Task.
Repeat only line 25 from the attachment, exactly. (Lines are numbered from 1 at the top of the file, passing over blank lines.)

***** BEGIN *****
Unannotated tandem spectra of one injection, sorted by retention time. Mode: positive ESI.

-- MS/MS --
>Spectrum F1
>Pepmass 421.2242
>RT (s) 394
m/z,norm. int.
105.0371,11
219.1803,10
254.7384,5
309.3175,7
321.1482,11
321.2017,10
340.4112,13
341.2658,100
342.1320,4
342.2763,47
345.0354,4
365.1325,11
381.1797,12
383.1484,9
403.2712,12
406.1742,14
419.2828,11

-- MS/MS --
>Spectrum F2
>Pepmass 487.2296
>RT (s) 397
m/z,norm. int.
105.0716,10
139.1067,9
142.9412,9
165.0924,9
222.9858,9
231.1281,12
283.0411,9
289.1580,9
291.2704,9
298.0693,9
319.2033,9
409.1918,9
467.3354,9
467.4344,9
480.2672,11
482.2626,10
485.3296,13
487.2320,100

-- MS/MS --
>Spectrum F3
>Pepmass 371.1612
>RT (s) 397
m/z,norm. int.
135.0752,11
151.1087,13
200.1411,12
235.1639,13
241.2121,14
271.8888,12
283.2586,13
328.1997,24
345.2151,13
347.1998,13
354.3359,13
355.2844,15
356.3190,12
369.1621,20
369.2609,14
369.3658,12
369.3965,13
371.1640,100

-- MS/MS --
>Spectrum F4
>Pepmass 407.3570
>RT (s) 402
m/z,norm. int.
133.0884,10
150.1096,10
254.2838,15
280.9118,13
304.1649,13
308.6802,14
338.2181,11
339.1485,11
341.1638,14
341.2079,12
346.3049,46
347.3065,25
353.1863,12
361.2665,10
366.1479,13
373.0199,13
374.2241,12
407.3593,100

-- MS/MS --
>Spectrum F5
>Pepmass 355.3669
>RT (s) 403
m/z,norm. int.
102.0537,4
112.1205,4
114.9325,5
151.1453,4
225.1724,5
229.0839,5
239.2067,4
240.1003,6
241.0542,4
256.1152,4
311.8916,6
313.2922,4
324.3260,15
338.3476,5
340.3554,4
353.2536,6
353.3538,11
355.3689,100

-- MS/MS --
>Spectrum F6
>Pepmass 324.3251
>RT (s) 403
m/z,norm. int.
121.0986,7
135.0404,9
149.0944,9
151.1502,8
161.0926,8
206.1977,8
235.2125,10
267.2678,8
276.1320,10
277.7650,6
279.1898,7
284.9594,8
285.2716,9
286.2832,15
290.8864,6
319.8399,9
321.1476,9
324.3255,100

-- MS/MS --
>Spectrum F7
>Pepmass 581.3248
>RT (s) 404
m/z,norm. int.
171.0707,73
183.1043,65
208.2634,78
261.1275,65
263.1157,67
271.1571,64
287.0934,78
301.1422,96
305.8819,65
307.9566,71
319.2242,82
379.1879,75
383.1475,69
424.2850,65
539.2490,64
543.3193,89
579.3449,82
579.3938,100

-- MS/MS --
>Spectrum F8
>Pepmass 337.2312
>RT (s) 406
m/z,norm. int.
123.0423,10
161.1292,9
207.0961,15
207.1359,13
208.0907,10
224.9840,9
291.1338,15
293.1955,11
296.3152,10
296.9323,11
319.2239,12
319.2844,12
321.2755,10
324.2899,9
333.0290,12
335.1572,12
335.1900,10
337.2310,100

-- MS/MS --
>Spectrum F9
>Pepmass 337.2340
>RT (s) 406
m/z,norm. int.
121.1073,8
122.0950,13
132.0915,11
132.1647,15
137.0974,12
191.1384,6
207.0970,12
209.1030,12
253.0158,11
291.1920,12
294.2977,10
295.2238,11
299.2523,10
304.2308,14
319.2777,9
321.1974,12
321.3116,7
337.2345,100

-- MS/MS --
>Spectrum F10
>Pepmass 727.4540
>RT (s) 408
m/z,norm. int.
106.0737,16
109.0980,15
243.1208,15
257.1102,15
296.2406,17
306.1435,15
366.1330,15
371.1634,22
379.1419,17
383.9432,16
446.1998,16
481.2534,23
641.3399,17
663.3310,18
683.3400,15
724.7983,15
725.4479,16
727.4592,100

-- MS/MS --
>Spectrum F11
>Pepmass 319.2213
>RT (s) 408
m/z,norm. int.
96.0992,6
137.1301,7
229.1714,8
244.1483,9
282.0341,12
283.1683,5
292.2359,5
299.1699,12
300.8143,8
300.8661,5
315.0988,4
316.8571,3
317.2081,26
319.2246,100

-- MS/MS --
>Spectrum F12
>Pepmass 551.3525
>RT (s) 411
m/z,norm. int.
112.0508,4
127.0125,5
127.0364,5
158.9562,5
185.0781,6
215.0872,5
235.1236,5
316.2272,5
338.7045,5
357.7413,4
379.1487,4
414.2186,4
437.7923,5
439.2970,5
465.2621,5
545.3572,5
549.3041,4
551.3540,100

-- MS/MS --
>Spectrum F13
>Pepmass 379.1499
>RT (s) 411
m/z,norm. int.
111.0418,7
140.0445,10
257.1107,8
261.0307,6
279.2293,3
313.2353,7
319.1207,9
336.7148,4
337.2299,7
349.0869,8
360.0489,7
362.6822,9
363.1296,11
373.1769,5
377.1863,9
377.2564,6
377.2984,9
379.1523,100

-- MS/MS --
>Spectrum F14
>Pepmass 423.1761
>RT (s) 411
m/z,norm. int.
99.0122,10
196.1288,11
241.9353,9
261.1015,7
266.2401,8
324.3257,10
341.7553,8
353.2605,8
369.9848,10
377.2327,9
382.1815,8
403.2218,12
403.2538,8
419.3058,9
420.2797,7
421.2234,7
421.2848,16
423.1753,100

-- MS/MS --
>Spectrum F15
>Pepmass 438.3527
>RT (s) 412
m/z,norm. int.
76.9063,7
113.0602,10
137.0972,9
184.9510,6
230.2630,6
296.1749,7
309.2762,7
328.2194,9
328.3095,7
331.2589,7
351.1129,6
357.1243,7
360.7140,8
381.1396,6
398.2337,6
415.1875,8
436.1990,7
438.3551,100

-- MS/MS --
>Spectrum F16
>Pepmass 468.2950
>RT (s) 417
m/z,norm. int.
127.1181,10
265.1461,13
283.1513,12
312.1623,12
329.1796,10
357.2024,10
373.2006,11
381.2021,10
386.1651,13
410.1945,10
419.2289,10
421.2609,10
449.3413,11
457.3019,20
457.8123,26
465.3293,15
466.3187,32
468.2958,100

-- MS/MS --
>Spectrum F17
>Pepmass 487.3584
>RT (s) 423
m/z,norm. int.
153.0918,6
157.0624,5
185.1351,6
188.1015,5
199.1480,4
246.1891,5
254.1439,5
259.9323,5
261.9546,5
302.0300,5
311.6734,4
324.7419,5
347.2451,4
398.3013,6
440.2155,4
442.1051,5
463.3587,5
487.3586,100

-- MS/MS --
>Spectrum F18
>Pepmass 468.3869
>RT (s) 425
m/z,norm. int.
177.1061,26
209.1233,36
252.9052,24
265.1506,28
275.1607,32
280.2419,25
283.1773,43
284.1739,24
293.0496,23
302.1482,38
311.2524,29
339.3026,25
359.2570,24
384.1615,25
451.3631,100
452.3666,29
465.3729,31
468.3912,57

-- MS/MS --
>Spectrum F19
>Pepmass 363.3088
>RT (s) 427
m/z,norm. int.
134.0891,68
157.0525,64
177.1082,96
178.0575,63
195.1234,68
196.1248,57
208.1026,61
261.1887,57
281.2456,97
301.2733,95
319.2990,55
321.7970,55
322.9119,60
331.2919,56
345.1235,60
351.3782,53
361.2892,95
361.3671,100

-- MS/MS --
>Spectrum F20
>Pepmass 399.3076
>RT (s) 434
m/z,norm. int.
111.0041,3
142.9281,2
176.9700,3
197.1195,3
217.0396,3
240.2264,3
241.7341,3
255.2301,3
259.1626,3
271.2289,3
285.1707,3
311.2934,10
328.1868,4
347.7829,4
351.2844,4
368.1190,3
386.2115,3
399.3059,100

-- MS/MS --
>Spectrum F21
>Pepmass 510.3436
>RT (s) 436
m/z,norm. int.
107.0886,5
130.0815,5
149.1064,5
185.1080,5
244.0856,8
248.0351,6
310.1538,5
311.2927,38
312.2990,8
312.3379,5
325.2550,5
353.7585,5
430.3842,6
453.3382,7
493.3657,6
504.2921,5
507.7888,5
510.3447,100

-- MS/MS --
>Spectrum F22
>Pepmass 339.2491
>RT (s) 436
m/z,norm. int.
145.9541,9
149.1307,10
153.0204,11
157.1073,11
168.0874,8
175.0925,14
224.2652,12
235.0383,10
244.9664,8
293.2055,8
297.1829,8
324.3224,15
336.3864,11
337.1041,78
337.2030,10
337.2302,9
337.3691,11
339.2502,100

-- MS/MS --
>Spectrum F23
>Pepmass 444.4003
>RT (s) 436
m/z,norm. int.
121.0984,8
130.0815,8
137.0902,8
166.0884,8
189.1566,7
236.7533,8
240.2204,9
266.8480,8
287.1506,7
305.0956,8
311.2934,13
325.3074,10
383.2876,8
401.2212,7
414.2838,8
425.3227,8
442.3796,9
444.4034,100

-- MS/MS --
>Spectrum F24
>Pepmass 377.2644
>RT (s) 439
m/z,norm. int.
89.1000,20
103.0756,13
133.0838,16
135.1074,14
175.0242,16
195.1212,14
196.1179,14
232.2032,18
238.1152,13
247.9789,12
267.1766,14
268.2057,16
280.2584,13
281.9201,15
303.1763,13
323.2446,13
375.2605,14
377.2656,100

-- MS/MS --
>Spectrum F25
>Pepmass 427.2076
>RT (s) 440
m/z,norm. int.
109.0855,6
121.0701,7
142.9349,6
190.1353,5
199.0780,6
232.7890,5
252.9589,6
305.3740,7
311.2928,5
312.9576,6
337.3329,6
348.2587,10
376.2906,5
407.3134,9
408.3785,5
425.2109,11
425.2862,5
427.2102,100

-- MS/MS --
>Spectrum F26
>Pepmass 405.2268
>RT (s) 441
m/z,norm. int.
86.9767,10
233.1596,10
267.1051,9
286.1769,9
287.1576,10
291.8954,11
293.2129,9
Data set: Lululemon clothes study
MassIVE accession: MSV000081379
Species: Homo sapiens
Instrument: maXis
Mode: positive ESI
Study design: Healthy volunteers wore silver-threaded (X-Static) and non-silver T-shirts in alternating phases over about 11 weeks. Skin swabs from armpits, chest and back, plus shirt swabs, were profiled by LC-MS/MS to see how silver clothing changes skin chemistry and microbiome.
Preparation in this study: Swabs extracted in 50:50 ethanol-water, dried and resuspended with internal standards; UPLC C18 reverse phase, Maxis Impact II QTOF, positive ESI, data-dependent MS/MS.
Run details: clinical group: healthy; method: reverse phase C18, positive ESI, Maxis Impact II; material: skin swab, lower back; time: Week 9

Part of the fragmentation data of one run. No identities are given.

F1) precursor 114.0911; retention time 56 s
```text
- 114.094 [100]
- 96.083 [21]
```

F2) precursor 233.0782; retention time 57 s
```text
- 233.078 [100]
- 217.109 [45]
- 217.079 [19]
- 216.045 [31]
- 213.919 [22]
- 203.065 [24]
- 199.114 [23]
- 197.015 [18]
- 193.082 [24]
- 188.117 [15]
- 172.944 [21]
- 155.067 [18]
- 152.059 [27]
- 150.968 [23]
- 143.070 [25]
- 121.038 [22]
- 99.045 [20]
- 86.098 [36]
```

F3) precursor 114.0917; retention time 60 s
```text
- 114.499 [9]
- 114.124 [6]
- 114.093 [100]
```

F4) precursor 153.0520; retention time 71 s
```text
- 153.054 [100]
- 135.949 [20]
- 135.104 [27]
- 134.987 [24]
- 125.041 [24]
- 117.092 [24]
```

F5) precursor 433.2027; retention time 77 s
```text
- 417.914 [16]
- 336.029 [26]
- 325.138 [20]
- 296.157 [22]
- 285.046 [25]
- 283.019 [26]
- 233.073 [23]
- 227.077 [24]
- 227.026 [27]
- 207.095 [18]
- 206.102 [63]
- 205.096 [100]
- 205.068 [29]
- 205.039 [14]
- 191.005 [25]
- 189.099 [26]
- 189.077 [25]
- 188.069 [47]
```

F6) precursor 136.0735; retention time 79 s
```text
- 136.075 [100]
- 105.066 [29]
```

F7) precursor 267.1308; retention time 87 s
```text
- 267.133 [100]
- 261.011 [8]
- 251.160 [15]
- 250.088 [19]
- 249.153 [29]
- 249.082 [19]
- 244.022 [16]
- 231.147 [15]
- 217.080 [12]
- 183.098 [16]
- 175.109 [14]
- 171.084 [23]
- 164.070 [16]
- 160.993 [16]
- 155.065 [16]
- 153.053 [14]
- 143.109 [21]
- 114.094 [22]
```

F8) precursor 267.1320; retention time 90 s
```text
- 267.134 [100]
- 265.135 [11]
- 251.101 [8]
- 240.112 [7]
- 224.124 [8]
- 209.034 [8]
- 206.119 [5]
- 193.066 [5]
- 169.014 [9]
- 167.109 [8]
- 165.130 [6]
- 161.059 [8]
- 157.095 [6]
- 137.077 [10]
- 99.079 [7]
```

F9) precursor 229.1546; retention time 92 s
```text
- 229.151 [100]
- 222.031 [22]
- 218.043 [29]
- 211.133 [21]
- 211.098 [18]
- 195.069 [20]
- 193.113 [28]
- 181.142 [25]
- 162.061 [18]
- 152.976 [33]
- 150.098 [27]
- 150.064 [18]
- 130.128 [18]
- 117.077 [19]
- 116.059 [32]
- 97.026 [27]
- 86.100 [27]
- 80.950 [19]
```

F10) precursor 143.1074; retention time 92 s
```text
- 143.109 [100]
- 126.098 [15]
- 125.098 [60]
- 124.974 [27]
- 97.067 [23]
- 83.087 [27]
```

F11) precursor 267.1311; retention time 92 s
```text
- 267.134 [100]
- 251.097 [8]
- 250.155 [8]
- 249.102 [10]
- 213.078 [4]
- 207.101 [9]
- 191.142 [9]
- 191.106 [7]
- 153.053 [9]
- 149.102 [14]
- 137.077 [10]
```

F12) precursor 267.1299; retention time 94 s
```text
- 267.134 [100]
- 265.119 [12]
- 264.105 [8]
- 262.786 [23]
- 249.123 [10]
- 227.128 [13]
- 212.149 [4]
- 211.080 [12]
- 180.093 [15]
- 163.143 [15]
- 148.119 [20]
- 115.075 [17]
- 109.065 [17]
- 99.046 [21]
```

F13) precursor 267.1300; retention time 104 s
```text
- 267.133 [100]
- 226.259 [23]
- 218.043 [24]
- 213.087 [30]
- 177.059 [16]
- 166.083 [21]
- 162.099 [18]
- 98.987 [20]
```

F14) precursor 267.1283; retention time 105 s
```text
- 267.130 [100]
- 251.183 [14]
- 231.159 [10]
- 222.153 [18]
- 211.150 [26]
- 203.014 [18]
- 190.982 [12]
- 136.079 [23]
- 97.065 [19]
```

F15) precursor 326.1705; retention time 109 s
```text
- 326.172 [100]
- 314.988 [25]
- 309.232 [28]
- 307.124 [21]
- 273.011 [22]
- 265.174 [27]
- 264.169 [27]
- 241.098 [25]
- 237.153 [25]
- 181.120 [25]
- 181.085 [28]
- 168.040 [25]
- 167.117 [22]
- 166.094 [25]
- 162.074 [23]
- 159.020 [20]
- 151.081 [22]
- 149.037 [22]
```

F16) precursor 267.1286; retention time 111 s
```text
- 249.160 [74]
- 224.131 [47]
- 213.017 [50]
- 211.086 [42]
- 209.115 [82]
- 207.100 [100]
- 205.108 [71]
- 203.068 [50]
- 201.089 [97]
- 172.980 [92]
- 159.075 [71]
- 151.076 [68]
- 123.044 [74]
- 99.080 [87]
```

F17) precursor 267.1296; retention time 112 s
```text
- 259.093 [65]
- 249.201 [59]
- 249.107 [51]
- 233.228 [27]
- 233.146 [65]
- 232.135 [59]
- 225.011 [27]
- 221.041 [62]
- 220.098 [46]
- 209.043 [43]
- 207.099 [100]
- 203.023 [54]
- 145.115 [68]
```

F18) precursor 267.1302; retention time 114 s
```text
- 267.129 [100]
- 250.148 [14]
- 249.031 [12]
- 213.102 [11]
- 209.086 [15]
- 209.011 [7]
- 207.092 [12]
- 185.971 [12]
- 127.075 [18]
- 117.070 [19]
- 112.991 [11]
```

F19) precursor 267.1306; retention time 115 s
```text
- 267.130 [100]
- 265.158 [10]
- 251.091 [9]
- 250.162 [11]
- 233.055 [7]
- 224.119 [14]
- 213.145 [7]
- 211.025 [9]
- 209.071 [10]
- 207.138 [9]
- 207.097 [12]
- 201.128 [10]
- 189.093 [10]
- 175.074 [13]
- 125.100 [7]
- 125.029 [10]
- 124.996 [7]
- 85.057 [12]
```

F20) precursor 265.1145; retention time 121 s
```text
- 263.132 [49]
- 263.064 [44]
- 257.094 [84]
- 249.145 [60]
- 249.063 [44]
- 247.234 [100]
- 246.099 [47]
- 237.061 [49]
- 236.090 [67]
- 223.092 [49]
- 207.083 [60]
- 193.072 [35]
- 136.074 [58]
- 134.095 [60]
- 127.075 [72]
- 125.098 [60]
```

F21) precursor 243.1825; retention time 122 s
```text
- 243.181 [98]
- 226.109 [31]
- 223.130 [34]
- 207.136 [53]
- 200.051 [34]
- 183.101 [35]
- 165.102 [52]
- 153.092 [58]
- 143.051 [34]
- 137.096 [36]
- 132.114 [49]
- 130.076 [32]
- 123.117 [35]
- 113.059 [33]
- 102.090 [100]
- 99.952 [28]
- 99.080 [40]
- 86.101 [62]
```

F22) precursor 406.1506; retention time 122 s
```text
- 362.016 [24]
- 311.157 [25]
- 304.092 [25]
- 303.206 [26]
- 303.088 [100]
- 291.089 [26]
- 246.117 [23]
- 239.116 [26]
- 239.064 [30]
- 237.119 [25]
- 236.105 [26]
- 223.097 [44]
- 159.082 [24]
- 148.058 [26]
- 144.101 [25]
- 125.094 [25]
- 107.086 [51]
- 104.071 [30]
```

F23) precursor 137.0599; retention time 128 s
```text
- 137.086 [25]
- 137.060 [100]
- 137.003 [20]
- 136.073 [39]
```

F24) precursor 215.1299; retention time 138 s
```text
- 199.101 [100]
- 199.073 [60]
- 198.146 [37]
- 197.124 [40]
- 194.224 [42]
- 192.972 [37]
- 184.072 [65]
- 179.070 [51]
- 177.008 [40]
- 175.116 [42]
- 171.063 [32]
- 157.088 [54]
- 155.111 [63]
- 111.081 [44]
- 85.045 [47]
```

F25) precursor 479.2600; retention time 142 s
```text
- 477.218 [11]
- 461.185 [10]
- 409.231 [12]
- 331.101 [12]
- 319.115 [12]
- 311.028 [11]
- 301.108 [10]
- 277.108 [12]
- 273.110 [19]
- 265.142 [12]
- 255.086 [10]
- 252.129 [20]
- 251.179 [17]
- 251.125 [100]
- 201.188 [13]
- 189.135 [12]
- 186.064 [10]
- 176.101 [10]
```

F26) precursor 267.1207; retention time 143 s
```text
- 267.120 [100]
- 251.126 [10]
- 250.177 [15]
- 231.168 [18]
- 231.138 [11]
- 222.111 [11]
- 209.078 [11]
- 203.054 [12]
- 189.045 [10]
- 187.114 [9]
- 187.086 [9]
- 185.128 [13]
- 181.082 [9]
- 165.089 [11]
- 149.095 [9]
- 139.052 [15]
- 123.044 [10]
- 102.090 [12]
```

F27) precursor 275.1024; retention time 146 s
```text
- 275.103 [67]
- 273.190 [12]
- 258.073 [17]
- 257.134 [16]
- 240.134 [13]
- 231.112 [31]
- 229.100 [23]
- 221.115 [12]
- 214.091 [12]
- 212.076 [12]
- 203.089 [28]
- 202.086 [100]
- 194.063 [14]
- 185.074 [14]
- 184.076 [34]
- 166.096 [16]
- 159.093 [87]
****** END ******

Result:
>Spectrum F2